Quote of the week:
‘Now that China is such an engine of global growth, it urgently needs to improve its economic data. Only a madman would drive a juggernaut at full speed with a faulty speedometer, a cracked rear-view mirror and a misty windscreen.’ – The Economist
Of course, The Economist is never really wrong, just not totally right this time. Just add USA after China in the above quote and voila - you have the Global Economy encapsulated in a short, pithy quote that you can use at your next dinner party to impress your future spouse with your intimate knowledge of high finance. I say add the US because the Fed stopped reporting some money supply data some time ago that was too embarrassing. China, on the other hand, is never embarrassed; and there you have two sides of the same coin.
Also, the Ittihad Weekly is now also available as a Blog at: http://www.ittihadsecurities.blogspot.com/ . You can add your comments directly onto the website, but I would be most pleased if you continue to write directly to me as well. We must not allow technology make me obsolete just yet.
Letter of the Week (Commentary will be back next week for sure IA):
Letter No. 1:
I hope I am not wasting your time, but I would like to reply to the individual who sent you the letter.
I am not a Muslim, nor am I a Canadian; I am an American, with a Bachelor's degree in Accounting, working on a JD. The reason I point that out is that my professors in undergraduate studies constantly tried to tell us all, "Change your thinking. Debt is not bad. Debt is good; debt is necessary."
As a rational person, I found this reasoning uncomfortable, after all, what is debt but selling tomorrow to indulge today? But with a grain of salt, I accepted that this was the way my world worked.
I started talking to one of your employees, Siddiq, many years ago, and he patiently explained the concept of Islamic Finance, something completely alien to the financial education I had been indoctrinated into. I still don't understand everything, but I do know one thing: My professors lied to me, debt IS bad.
I can illustrate that with frightening certainty. I'm in an American law school as we speak and I watch the evils of debt there every day. The average American law student graduates with more than $50,000 in student loans on top of the debt Americans find necessary to survive. This debt changes the very pattern of the lawyer's reasoning. Many can't afford to work helping low income families, or work for the government prosecuting criminals or defending the innocent. Instead, they flock to giant corporate law firms or start businesses trying to bleed money out of the innocent through personal injury lawsuits. Lawyers have a terrible reputation for being immoral, social parasites. But the irony of it is, it's not the nature of the people in the profession causing this-- IT'S THE DEBT!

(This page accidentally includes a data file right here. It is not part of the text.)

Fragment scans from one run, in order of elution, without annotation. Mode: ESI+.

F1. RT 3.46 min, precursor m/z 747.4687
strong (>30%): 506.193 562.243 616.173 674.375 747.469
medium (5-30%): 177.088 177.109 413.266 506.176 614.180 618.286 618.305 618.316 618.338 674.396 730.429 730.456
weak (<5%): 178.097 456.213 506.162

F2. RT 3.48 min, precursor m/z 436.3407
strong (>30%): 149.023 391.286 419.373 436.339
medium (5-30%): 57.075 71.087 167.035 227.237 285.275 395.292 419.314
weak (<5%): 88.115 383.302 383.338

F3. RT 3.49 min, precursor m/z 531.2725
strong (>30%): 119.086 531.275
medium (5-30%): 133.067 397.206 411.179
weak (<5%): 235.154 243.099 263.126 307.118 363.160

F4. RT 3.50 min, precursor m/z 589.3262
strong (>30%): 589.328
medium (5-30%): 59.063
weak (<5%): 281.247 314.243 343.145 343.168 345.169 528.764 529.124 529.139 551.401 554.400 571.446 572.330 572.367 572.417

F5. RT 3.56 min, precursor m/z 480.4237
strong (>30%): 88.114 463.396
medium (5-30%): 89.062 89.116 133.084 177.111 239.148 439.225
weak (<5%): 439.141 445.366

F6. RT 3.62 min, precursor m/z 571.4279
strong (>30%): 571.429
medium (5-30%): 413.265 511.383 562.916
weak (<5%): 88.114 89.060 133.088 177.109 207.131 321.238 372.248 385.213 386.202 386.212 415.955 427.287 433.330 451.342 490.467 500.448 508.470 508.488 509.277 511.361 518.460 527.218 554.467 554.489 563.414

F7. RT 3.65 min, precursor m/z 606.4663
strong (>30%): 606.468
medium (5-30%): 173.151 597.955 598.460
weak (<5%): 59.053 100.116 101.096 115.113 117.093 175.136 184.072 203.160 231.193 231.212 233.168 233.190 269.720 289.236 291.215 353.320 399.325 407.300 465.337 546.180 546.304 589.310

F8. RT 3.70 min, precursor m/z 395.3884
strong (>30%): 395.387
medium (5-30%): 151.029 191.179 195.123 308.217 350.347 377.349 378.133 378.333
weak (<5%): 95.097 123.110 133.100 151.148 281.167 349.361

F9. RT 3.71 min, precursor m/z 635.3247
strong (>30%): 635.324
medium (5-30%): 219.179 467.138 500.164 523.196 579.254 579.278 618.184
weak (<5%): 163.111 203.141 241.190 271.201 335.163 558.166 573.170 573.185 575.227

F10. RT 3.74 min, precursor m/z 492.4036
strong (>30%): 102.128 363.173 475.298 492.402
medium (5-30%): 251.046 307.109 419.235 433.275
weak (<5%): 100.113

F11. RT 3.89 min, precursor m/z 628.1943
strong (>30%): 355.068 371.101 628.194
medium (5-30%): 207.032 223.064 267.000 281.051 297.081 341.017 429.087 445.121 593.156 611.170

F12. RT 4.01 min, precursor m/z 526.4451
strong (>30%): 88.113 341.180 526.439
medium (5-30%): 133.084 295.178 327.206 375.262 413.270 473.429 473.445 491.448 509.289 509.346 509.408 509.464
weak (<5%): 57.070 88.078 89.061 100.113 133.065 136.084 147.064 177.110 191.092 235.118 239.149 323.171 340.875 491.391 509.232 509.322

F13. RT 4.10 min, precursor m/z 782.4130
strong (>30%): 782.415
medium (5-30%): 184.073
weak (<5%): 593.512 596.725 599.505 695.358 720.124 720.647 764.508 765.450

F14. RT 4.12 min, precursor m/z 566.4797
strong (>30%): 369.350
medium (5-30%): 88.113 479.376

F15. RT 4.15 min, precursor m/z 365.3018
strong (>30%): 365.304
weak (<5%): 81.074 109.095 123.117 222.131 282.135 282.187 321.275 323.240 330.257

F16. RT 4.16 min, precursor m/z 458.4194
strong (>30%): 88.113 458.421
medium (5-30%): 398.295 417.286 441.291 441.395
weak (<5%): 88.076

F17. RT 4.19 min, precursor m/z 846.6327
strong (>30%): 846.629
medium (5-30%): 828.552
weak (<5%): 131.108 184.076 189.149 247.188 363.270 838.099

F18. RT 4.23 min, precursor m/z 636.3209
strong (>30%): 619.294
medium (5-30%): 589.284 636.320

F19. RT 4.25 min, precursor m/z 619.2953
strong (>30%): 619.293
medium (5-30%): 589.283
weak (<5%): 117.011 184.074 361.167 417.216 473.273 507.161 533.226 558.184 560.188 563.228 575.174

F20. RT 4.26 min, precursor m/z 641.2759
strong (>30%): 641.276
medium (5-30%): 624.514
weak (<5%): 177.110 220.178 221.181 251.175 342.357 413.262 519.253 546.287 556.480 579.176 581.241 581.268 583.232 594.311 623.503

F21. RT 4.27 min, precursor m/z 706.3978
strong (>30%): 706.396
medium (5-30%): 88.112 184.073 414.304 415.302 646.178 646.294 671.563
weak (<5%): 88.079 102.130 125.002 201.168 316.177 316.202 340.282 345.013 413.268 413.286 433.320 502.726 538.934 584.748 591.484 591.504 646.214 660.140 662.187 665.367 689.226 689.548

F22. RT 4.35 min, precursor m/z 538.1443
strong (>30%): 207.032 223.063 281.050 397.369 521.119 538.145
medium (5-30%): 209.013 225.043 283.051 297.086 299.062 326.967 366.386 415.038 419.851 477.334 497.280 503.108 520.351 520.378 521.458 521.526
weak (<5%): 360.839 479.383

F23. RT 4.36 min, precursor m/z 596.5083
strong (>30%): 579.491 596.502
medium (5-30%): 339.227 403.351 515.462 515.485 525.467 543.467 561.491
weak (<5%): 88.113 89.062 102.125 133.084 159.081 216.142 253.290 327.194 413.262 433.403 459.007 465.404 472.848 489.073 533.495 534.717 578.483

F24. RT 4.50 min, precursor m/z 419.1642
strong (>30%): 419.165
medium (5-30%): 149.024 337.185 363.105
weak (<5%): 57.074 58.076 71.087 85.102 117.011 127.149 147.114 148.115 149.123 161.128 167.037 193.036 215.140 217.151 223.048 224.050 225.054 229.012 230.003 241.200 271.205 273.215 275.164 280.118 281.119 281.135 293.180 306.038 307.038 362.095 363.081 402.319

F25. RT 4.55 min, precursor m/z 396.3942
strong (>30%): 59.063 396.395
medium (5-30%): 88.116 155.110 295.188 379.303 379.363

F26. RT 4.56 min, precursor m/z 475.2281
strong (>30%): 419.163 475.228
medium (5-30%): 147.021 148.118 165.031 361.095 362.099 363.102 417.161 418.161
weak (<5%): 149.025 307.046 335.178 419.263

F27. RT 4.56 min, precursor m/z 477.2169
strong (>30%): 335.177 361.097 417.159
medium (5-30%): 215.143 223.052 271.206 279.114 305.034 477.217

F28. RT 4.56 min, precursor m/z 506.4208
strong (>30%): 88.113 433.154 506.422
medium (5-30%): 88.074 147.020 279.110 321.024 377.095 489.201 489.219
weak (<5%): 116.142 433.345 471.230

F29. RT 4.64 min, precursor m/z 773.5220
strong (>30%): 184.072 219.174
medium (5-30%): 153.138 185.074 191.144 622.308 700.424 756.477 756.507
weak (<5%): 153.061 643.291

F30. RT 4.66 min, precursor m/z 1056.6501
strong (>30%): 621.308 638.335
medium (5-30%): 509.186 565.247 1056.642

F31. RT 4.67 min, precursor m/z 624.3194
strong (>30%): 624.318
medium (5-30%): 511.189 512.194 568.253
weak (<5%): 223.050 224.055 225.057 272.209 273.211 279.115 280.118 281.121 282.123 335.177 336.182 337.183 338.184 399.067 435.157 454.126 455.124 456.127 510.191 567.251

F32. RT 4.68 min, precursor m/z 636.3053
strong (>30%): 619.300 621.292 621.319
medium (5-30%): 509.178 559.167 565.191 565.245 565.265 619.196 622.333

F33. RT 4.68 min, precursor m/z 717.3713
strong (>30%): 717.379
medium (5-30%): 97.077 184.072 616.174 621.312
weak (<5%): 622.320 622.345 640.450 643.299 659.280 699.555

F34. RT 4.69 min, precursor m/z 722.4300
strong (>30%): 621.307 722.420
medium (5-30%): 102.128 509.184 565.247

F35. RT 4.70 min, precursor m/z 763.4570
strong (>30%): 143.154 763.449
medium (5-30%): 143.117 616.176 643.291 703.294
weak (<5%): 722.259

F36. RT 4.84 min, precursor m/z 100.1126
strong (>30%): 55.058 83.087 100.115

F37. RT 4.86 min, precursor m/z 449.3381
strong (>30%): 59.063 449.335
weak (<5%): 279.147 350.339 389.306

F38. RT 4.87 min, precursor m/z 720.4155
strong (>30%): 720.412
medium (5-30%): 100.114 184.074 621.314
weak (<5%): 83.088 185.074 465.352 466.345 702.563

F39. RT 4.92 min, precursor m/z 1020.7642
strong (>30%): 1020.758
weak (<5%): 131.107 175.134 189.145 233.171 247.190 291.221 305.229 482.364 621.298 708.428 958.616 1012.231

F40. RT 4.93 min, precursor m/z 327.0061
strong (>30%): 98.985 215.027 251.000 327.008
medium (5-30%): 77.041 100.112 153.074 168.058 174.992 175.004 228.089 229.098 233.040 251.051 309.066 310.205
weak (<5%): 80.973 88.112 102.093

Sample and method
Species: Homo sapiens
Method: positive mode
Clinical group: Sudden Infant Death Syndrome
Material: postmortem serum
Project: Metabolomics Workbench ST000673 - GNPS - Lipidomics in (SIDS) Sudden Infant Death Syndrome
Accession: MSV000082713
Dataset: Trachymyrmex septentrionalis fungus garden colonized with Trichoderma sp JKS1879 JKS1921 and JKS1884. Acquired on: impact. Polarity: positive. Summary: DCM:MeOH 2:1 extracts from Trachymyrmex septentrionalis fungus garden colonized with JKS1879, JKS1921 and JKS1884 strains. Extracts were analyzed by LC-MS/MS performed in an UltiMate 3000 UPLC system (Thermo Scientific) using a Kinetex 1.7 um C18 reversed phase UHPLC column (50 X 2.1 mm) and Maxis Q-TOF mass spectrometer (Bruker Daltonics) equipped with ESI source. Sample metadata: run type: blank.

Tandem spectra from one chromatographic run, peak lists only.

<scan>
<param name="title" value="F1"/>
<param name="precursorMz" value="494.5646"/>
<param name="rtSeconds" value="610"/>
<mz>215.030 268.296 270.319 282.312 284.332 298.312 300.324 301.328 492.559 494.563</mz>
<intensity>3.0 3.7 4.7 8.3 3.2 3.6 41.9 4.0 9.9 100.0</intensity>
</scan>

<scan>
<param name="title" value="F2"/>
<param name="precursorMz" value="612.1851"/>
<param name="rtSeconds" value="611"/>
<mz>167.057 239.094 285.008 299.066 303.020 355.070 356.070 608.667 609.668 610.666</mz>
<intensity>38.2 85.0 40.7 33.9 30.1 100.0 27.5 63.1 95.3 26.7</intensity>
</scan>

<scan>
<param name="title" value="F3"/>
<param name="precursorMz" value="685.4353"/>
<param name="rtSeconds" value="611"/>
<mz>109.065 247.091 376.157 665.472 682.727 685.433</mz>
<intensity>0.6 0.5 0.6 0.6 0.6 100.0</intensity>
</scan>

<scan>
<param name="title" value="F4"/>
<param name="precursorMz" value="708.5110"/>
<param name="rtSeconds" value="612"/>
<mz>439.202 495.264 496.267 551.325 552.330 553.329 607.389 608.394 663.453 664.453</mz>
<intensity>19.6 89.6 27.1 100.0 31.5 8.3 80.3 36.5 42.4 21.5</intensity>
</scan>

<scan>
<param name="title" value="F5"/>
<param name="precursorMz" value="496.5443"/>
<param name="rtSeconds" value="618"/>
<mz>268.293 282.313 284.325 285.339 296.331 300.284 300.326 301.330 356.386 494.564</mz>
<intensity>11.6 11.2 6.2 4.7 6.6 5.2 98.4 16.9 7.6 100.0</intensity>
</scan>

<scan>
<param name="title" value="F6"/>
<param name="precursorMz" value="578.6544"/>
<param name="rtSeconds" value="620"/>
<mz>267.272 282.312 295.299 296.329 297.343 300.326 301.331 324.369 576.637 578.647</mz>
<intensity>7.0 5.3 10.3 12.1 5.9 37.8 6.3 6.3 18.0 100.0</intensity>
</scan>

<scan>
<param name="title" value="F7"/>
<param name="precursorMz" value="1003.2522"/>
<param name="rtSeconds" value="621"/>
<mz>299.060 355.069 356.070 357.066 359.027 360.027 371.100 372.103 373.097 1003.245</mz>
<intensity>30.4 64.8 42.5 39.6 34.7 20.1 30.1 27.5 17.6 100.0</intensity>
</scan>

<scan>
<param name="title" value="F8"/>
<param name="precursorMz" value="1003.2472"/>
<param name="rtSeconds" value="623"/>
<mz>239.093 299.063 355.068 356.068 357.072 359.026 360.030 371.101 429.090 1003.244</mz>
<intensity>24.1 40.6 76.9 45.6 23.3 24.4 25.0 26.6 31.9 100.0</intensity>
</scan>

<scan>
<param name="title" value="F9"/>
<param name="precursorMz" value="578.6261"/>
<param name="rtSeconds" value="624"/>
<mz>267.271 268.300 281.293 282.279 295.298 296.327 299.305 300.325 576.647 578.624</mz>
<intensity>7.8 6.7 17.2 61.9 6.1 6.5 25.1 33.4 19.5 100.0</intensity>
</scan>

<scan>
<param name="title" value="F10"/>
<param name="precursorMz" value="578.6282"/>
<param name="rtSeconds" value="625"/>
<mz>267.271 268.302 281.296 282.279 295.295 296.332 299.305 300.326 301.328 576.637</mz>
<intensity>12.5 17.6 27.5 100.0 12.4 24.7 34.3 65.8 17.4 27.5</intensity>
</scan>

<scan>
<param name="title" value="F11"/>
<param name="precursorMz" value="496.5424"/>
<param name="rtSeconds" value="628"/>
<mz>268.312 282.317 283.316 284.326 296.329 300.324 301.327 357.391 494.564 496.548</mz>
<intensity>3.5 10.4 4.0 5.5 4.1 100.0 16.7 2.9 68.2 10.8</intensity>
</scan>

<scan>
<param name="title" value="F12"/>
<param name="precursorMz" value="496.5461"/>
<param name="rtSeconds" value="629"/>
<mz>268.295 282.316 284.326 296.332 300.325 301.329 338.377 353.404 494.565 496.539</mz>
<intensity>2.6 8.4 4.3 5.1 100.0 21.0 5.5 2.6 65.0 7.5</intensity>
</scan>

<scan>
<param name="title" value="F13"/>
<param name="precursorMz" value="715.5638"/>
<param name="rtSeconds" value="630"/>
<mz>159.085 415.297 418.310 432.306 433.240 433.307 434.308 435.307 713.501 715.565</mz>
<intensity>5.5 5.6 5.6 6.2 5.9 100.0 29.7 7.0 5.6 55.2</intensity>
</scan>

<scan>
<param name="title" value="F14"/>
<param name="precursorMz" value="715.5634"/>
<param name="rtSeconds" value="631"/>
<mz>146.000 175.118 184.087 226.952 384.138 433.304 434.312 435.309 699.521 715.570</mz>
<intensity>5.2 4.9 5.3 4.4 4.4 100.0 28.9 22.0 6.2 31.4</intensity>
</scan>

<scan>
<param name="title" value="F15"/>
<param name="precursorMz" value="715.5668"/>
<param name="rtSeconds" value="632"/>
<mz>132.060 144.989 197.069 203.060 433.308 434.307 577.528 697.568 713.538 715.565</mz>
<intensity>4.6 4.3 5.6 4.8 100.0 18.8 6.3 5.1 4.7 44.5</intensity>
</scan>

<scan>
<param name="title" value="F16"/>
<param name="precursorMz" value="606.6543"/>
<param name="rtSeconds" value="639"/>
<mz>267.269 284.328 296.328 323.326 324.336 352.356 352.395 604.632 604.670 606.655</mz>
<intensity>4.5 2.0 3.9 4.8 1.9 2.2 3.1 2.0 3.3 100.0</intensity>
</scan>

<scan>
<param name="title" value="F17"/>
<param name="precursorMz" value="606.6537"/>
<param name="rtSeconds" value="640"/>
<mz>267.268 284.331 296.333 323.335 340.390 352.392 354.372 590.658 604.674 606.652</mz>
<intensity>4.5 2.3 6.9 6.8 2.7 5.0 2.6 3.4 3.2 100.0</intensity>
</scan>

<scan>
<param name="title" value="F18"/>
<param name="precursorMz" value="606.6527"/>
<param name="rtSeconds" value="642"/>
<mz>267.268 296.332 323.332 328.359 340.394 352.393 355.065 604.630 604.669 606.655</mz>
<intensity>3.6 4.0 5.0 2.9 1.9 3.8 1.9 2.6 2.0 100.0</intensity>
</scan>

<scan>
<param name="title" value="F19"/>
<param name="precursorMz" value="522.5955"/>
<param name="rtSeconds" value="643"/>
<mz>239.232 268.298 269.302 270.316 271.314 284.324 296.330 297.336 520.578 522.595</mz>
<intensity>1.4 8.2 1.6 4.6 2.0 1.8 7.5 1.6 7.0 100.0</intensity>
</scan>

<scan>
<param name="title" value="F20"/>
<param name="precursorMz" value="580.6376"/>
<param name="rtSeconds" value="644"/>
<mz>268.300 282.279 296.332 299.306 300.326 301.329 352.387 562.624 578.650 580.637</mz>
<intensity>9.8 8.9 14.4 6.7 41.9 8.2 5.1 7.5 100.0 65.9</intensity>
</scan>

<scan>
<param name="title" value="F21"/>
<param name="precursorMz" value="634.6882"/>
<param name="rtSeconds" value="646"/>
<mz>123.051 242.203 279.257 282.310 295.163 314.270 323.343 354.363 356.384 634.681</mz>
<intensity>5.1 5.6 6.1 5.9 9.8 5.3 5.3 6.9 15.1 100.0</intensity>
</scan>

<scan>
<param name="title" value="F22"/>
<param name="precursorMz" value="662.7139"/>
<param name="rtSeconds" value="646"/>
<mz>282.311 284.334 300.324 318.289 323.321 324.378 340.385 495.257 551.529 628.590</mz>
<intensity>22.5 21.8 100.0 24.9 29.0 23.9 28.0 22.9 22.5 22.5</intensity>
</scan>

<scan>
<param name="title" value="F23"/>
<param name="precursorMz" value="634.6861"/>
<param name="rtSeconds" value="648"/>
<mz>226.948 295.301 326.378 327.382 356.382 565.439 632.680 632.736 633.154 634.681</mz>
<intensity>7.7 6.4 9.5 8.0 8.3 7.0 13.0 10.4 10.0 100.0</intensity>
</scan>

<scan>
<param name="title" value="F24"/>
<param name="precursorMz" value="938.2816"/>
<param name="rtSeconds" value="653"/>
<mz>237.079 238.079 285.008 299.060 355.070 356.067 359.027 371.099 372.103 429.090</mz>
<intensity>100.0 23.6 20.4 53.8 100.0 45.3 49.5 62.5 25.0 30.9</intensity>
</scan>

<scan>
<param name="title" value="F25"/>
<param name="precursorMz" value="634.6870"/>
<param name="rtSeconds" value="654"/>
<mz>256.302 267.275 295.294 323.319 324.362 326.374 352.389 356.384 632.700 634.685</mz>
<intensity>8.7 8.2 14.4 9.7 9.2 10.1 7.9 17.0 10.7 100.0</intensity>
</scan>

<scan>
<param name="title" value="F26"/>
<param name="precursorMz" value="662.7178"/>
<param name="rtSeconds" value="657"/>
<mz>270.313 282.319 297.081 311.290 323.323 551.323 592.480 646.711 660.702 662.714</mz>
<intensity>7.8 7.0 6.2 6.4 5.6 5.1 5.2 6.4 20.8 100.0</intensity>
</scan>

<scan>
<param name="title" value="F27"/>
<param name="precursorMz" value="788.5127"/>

Thanks to my exposure to your company and its ideas, I'm completely atypical for a law student. I have no student loans at all, and I just finished paying off and cancelling my last credit card. I still have a mortgage, but it will be the next to go, as quickly as I can get out from under it. That gives me the freedom to pursue the law in a moral way, defending the innocent and standing up for what is right. To me, that is a far greater luxury than a bigger house or steak on the table.
I love your newsletter, and reading it is the high point of my week. You really shouldn't call it "Islamic Finance," you should call it "Sane Finance," because the way we do business in the western world really is insane. It's not about religious ideas, it's about logic. A good idea is a good idea no matter its source.
I love your witty, intelligent cynicism. To me it is a sign that you truly care about Islamic Finance because you care more about its future than its present reputation. I also love having something to read that challenges my mind, something that I find quite rare.
Keep up the good work, I'll be waiting for the next issue, and I'll put down everything to read it, even though I'm studying for finals.
Response to Letter No. 1:
Dear Ms. Schneider,
Hope you are well. I am beyond merely thankful for your exceedingly generous and insightful email. One hardly knows where to begin, so I guess the beginning will have to do. Your letter is not a waste of my time - it actually speaks to the very reason for why we are given time in this life at all. I found your letter both inspiring and humbling - your idea and expression of how the freedom to pursue a moral end in life is a luxury beyond mere wealth, is intensely powerful. I pray that we will be able to learn from your example and apply this philosophy in our own lives.